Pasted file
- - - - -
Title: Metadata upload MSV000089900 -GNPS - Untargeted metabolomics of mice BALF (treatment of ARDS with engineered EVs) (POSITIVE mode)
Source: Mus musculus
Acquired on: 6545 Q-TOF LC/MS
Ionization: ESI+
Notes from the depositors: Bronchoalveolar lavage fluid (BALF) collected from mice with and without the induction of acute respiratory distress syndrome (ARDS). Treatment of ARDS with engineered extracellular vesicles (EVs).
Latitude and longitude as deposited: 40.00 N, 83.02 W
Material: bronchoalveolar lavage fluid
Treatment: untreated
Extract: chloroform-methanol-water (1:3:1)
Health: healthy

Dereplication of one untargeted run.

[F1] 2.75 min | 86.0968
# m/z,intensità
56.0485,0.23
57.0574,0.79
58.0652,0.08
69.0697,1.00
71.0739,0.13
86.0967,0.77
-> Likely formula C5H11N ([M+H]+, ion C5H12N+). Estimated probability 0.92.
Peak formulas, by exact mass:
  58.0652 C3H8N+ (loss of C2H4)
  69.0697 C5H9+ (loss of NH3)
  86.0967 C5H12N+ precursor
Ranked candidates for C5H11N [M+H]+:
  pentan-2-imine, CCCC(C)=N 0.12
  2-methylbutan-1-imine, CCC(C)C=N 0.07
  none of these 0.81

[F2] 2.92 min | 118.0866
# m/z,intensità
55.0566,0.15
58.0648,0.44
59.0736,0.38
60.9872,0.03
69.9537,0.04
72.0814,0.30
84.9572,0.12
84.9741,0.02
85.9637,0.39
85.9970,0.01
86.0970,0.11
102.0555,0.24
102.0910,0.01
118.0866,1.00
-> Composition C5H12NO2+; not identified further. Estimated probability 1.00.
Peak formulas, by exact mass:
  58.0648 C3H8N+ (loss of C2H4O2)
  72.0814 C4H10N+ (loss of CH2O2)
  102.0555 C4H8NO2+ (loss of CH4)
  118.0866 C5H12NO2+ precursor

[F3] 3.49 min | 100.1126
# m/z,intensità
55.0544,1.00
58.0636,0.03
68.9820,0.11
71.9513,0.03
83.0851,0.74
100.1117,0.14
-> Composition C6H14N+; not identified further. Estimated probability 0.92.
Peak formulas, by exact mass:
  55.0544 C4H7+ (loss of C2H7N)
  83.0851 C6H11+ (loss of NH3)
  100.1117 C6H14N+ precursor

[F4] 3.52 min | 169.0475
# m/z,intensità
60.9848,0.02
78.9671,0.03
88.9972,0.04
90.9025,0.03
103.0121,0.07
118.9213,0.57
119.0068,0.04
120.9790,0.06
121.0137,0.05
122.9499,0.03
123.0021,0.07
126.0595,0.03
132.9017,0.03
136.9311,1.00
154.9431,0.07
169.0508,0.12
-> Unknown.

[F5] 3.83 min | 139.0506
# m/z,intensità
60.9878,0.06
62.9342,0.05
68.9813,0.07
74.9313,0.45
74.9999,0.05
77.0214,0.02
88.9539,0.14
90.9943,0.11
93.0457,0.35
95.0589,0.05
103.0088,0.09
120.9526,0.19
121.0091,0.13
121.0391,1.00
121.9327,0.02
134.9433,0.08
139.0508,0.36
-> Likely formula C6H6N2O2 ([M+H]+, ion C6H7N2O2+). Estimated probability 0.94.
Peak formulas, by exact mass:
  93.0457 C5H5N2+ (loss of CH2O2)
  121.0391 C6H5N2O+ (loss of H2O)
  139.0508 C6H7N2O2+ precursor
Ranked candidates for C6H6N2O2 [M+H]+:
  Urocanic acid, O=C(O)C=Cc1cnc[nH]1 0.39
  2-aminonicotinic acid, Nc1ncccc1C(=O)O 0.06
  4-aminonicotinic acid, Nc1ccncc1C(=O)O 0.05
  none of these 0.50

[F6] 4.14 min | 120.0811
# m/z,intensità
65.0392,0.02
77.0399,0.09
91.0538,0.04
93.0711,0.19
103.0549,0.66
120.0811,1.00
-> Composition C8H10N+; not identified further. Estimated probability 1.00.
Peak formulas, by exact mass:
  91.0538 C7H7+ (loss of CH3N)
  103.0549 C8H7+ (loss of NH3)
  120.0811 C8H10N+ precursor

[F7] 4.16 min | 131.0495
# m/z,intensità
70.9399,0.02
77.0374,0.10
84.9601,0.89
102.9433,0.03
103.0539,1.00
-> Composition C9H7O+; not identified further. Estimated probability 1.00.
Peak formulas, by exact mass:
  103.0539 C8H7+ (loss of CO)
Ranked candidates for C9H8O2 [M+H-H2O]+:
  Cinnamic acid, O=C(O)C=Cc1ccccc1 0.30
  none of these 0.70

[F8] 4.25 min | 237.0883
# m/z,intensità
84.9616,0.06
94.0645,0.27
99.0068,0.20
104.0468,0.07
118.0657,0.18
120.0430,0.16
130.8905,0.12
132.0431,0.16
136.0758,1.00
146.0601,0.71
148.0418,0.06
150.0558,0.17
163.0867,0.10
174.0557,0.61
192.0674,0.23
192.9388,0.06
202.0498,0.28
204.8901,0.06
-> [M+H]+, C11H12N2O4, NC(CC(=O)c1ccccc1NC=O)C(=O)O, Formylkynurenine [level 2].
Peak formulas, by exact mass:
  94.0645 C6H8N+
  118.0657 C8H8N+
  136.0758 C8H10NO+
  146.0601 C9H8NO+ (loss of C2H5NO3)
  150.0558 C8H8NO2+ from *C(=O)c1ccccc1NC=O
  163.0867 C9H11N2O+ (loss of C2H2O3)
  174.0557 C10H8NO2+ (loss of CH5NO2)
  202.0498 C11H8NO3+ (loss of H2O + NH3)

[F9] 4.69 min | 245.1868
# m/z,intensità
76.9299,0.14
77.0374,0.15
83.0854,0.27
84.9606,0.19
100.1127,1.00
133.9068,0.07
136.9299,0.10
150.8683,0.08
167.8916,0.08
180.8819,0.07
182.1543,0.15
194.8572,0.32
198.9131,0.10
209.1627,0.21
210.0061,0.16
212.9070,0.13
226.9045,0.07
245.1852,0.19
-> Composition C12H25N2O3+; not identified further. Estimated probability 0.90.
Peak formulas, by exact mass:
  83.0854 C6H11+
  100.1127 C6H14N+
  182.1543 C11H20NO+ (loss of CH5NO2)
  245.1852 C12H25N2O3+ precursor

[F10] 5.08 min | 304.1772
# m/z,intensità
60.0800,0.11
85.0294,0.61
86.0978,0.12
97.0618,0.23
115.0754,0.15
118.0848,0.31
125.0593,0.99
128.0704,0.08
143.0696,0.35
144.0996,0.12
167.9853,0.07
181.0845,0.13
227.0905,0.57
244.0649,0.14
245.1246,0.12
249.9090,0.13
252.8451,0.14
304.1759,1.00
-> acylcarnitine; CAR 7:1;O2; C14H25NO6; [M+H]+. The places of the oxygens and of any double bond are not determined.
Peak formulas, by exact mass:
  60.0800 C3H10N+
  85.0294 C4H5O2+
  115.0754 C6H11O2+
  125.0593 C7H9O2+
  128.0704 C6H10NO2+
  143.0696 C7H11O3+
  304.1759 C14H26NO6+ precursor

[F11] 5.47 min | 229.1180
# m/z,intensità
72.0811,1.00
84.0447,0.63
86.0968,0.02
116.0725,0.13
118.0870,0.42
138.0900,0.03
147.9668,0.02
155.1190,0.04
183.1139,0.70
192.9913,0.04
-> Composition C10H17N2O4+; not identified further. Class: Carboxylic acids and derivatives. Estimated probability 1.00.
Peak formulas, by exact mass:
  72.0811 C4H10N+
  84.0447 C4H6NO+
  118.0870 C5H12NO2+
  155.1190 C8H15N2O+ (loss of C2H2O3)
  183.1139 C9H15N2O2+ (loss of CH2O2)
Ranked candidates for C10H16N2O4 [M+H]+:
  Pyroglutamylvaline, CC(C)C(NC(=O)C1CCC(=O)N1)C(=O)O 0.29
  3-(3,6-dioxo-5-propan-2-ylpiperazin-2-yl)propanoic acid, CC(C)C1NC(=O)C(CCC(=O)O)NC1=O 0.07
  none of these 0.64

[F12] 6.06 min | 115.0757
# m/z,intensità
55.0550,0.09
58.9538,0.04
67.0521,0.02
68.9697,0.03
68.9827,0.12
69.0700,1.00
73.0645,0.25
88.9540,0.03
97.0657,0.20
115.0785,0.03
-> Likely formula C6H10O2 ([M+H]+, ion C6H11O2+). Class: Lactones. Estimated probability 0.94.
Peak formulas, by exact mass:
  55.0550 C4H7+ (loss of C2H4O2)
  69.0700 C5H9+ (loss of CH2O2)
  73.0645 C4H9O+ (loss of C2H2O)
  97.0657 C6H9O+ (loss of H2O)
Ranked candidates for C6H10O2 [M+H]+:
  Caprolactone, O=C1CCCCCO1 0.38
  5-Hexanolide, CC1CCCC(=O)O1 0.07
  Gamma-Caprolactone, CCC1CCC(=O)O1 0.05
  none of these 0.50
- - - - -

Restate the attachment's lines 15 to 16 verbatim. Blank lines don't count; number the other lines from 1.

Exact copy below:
57.0574,0.79
58.0652,0.08